LEARNING FROM IMAGES Seroma Related to Prosthetic Arteriovenous Graft
Ravish Shah* , Nabil Haddad , Anil K. Agarwal
Identifiers and Pagination:Year: 2012
First Page: 33
Last Page: 34
Publisher ID: TOUNJ-5-33
Article History:Received Date: 4/10/2012
Revision Received Date: 4/10/2012
Acceptance Date: 4/10/2012
Electronic publication date: 19/10/2012
Collection year: 2012
Seroma is a complication unique to prosthetic arteriovenous graft (AVG), resulting as a consequence of transudation of sterile and clear serum, which is confined by a non-secretory fibrous pseudomembrane . Although the precise etiology remains elusive, it is thought to be related to failure of the surrounding connective tissue to incorporate the graft . The incidence of 2-4% reported in literature may not be a true representation due to frequently seen spontaneous resolution of seroma . A seroma is typically located close to the arterial anastomosis and usually occurs within the first month after placement of the AVG  (Fig. 1). Ultrasound-guided needle aspiration of the fluid yielding serous or gelatinous material can be of both diagnostic and therapeutic significance. When in doubt, the fluid should be submitted for white blood cell count and bacterial evaluation. Treatment options include serial aspirations, surgical evacuation with or without drain placement, graft wrapping with microfibrillar collagen and surgical excision of the entire seroma with tissue debridement while leaving the graft in situ . However, recurrence is not uncommon and a total graft excision and placement of a new conduit may rarely be necessary . Although, it is a non-infectious process initially, repeated intervention can lead to secondary infection and access loss. Besides unsightliness, if left untreated, it can lead to wound infection, skin necrosis, graft thrombosis, or loss of the available cannulation area .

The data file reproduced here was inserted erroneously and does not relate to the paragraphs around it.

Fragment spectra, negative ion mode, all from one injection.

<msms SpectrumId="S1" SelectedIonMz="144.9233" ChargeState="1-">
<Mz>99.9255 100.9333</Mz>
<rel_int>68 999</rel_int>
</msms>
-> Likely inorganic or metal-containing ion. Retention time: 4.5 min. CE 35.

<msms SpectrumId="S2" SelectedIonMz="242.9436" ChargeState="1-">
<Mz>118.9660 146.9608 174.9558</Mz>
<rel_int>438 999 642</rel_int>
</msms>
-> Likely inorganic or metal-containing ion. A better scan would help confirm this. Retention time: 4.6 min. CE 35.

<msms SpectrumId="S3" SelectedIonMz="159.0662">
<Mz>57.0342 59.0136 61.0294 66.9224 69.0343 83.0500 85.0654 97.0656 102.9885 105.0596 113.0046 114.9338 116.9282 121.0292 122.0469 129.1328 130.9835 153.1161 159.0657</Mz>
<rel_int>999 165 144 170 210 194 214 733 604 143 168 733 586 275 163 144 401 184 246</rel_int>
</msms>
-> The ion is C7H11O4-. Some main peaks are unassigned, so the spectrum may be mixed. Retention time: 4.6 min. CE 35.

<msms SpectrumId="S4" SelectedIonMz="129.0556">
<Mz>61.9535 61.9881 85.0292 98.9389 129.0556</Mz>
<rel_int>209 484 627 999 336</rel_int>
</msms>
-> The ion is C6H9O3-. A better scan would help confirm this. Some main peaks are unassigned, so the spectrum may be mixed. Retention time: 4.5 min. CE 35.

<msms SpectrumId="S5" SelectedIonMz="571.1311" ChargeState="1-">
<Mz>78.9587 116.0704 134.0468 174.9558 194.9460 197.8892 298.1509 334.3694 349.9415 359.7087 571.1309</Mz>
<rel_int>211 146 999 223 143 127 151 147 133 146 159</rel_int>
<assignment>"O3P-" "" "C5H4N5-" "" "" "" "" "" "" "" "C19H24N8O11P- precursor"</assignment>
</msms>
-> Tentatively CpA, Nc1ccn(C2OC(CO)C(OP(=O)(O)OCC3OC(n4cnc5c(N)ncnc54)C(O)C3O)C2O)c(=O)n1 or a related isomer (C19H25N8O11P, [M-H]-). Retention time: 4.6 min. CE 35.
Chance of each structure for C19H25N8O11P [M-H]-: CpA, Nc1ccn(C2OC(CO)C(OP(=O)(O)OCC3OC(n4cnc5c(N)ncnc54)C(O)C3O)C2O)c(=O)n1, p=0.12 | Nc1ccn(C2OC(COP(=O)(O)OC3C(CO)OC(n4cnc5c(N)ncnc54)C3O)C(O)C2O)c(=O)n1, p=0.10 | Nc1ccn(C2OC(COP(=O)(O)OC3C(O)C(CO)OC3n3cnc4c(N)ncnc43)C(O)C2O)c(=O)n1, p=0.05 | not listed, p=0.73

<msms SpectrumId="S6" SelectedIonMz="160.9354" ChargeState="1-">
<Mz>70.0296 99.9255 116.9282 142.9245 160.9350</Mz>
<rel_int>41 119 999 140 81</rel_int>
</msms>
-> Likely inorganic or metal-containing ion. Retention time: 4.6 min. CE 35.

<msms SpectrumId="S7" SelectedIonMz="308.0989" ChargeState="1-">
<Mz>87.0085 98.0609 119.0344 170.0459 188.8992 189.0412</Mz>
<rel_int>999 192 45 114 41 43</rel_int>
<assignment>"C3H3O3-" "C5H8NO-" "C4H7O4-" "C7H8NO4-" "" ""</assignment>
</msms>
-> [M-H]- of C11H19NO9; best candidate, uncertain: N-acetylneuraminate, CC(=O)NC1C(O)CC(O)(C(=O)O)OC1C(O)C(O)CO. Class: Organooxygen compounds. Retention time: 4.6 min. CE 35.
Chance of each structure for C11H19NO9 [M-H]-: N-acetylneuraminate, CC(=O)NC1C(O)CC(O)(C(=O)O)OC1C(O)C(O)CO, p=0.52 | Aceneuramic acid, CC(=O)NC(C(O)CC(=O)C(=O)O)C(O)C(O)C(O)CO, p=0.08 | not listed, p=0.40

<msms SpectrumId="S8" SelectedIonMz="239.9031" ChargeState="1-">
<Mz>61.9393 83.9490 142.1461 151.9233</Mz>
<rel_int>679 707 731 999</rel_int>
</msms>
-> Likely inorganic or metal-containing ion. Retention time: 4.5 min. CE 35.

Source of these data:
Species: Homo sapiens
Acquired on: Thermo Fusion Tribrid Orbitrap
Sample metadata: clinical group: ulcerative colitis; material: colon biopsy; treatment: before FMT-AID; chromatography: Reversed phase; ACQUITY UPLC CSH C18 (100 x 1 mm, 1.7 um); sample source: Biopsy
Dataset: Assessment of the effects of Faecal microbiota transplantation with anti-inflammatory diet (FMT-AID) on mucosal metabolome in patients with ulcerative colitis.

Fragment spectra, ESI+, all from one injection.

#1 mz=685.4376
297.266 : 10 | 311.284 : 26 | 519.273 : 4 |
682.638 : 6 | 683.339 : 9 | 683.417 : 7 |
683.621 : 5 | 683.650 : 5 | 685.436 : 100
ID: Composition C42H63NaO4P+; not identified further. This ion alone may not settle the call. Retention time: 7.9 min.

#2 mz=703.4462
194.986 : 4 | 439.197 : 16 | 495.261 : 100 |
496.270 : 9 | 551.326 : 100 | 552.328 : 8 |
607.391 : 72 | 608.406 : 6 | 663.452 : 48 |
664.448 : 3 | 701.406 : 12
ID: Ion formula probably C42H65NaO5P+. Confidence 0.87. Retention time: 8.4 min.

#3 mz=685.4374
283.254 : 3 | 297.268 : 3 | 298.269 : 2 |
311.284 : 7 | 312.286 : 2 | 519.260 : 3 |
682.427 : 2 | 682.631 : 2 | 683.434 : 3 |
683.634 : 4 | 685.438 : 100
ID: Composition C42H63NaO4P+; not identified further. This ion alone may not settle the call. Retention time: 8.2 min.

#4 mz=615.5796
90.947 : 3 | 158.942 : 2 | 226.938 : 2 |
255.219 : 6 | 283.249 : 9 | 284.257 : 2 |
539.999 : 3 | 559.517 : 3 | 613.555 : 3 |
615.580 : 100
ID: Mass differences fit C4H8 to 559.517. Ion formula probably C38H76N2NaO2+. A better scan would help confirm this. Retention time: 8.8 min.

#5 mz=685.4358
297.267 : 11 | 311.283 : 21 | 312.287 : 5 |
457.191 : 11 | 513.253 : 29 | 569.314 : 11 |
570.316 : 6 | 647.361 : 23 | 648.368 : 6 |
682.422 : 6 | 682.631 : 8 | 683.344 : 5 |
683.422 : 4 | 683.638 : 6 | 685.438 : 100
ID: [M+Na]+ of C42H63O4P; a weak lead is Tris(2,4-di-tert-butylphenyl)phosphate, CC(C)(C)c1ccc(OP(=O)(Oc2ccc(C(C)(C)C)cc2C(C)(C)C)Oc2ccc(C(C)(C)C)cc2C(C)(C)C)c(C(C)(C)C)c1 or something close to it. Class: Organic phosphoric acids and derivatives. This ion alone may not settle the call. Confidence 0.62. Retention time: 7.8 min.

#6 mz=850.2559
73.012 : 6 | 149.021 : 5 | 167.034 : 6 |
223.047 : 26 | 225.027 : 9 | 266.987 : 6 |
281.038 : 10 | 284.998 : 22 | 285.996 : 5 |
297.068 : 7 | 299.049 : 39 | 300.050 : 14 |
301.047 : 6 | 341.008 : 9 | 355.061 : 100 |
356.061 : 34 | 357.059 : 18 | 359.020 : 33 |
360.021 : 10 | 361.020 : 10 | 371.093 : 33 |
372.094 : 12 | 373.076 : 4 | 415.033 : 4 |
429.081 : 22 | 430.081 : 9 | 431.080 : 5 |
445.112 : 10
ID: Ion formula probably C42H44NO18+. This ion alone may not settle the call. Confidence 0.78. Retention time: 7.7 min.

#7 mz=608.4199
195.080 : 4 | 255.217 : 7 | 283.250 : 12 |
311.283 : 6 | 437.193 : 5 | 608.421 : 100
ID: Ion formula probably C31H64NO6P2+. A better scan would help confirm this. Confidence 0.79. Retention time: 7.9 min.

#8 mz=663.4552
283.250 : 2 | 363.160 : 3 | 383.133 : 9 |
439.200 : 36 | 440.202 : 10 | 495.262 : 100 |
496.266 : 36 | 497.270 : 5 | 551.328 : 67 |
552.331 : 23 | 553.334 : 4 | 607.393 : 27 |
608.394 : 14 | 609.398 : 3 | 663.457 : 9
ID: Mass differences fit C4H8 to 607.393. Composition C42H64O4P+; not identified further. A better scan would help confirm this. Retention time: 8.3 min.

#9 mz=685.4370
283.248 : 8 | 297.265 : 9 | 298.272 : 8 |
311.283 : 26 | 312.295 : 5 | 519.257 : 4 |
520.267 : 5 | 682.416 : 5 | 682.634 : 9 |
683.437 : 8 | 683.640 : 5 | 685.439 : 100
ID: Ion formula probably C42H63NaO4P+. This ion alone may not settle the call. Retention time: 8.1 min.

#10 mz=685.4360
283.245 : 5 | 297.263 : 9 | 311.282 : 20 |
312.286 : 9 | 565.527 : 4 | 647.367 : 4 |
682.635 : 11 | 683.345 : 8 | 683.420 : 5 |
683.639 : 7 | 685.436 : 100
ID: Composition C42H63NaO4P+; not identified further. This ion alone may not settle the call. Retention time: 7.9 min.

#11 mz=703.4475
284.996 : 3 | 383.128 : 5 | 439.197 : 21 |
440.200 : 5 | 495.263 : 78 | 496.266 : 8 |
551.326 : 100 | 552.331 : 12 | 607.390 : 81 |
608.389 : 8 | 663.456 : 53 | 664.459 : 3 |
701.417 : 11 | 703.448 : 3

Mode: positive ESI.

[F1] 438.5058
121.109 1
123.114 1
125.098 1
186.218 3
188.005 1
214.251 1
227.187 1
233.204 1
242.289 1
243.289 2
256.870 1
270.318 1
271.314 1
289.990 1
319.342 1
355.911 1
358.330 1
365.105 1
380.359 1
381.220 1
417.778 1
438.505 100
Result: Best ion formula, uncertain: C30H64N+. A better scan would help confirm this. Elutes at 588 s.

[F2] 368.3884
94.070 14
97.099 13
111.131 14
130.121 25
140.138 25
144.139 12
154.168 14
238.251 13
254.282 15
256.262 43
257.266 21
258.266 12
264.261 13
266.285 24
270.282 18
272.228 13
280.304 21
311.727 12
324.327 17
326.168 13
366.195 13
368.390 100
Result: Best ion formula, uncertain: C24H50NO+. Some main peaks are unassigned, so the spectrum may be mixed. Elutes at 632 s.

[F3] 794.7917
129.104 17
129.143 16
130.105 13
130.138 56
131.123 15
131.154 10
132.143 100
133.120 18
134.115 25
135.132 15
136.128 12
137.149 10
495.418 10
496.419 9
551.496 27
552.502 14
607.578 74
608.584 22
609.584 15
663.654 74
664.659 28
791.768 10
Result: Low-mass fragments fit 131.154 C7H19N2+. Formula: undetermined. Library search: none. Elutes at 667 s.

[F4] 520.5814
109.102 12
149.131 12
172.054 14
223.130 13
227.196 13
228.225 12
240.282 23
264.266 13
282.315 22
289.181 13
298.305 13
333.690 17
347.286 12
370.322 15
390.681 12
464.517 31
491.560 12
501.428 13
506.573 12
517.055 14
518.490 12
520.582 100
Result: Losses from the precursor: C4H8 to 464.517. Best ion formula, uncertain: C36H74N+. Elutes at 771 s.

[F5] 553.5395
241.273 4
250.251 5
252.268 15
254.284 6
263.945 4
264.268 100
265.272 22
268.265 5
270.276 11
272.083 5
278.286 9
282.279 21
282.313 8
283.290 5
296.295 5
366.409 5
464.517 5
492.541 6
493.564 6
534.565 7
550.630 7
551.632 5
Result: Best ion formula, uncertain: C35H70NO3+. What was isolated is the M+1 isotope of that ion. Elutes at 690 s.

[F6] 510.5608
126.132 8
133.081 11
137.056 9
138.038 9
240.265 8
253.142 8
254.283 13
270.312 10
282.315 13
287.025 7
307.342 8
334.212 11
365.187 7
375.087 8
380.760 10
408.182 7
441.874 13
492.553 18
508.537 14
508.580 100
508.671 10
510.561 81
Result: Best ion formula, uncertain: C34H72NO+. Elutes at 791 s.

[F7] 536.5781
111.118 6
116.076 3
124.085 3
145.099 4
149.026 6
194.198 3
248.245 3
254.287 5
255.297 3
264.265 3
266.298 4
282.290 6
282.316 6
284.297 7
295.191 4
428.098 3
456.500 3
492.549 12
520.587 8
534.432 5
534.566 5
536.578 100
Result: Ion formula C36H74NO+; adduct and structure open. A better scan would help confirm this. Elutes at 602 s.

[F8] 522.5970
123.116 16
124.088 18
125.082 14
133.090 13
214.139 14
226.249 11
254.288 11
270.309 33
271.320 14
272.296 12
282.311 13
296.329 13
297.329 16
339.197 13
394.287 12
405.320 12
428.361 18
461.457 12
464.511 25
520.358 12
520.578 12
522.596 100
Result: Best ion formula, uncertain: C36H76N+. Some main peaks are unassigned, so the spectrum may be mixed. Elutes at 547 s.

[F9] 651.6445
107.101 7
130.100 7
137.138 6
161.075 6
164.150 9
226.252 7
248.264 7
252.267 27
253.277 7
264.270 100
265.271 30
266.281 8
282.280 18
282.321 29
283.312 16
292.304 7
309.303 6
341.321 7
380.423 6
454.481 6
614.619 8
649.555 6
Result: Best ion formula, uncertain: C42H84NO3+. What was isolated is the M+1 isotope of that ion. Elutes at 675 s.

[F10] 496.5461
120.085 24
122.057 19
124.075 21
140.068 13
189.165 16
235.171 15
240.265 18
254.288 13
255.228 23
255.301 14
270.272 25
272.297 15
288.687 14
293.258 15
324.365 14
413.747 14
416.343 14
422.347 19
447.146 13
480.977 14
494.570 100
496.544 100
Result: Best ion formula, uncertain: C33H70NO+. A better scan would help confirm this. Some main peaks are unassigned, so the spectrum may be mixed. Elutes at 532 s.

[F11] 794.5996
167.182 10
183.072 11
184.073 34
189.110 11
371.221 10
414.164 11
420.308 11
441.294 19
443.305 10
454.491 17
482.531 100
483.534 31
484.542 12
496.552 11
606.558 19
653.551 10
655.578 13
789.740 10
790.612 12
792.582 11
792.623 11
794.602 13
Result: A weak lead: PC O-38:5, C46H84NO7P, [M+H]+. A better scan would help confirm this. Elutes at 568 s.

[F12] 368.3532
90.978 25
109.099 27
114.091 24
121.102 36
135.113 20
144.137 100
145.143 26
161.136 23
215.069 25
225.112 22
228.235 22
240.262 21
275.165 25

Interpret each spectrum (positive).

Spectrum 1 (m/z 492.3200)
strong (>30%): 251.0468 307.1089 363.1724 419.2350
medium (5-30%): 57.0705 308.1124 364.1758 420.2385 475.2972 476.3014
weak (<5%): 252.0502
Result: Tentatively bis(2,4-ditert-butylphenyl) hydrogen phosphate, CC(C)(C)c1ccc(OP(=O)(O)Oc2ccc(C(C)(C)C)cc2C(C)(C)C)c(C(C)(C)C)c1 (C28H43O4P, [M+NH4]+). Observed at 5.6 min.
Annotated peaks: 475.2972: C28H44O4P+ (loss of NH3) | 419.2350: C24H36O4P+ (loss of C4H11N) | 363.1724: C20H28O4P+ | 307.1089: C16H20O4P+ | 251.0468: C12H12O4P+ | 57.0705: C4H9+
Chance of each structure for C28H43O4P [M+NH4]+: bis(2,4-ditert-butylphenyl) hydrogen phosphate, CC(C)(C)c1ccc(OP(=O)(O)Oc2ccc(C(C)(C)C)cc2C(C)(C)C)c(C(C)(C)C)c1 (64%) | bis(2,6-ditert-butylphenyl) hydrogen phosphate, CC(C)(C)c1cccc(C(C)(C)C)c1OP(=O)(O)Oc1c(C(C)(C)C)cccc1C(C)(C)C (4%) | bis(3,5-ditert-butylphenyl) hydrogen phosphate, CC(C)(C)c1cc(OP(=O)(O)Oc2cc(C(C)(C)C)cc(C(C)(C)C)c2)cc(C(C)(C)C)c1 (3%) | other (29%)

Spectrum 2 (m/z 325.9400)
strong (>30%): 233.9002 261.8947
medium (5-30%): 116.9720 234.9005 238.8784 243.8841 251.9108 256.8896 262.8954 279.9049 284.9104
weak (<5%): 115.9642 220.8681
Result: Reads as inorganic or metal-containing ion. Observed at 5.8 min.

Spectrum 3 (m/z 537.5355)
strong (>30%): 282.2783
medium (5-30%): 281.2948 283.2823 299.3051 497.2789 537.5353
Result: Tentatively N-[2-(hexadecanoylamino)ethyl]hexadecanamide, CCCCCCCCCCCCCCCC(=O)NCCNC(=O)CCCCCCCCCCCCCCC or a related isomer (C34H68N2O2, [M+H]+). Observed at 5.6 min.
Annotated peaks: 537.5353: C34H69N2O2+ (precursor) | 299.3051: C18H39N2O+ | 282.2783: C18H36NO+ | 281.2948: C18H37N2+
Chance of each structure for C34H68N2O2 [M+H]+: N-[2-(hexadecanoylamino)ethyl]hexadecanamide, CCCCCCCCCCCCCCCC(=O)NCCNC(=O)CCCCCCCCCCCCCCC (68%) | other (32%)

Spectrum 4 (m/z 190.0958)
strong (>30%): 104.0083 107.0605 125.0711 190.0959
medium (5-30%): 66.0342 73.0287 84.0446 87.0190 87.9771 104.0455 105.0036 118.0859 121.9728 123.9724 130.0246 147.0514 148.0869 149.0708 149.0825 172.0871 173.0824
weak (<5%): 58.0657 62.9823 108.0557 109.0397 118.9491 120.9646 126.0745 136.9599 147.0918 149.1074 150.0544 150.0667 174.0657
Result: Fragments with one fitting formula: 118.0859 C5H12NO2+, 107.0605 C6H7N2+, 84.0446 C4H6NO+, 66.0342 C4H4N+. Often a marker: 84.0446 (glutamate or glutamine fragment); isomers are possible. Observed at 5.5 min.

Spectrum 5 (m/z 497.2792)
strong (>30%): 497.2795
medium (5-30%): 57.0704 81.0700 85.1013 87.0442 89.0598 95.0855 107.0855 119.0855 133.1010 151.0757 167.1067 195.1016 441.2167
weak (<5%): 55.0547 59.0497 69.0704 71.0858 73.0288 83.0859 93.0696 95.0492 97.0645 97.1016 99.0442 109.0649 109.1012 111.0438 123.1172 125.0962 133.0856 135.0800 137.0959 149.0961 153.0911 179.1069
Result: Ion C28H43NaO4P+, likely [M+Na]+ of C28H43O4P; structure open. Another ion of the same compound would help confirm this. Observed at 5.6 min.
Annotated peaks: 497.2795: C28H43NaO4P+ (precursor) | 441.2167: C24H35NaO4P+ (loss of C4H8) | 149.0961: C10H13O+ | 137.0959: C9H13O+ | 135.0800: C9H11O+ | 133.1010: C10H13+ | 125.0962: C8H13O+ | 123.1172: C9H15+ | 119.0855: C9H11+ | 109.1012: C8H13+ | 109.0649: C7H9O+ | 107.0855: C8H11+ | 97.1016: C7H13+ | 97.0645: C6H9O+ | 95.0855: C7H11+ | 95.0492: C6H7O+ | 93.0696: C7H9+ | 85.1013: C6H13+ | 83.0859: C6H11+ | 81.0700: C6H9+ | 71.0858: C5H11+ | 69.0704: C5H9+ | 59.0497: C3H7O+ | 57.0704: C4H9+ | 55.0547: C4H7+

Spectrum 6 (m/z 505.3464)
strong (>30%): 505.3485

An end stage renal disease patient with a left forearm brachio-basilic arteriovenous graft who developed a golf ball size seroma 3-weeks after graft placement. Note a clear serous discharge upon gentle compression (marked by red circle).
CONFLICT OF INTEREST
The authors confirm that this article content has no conflict of interest.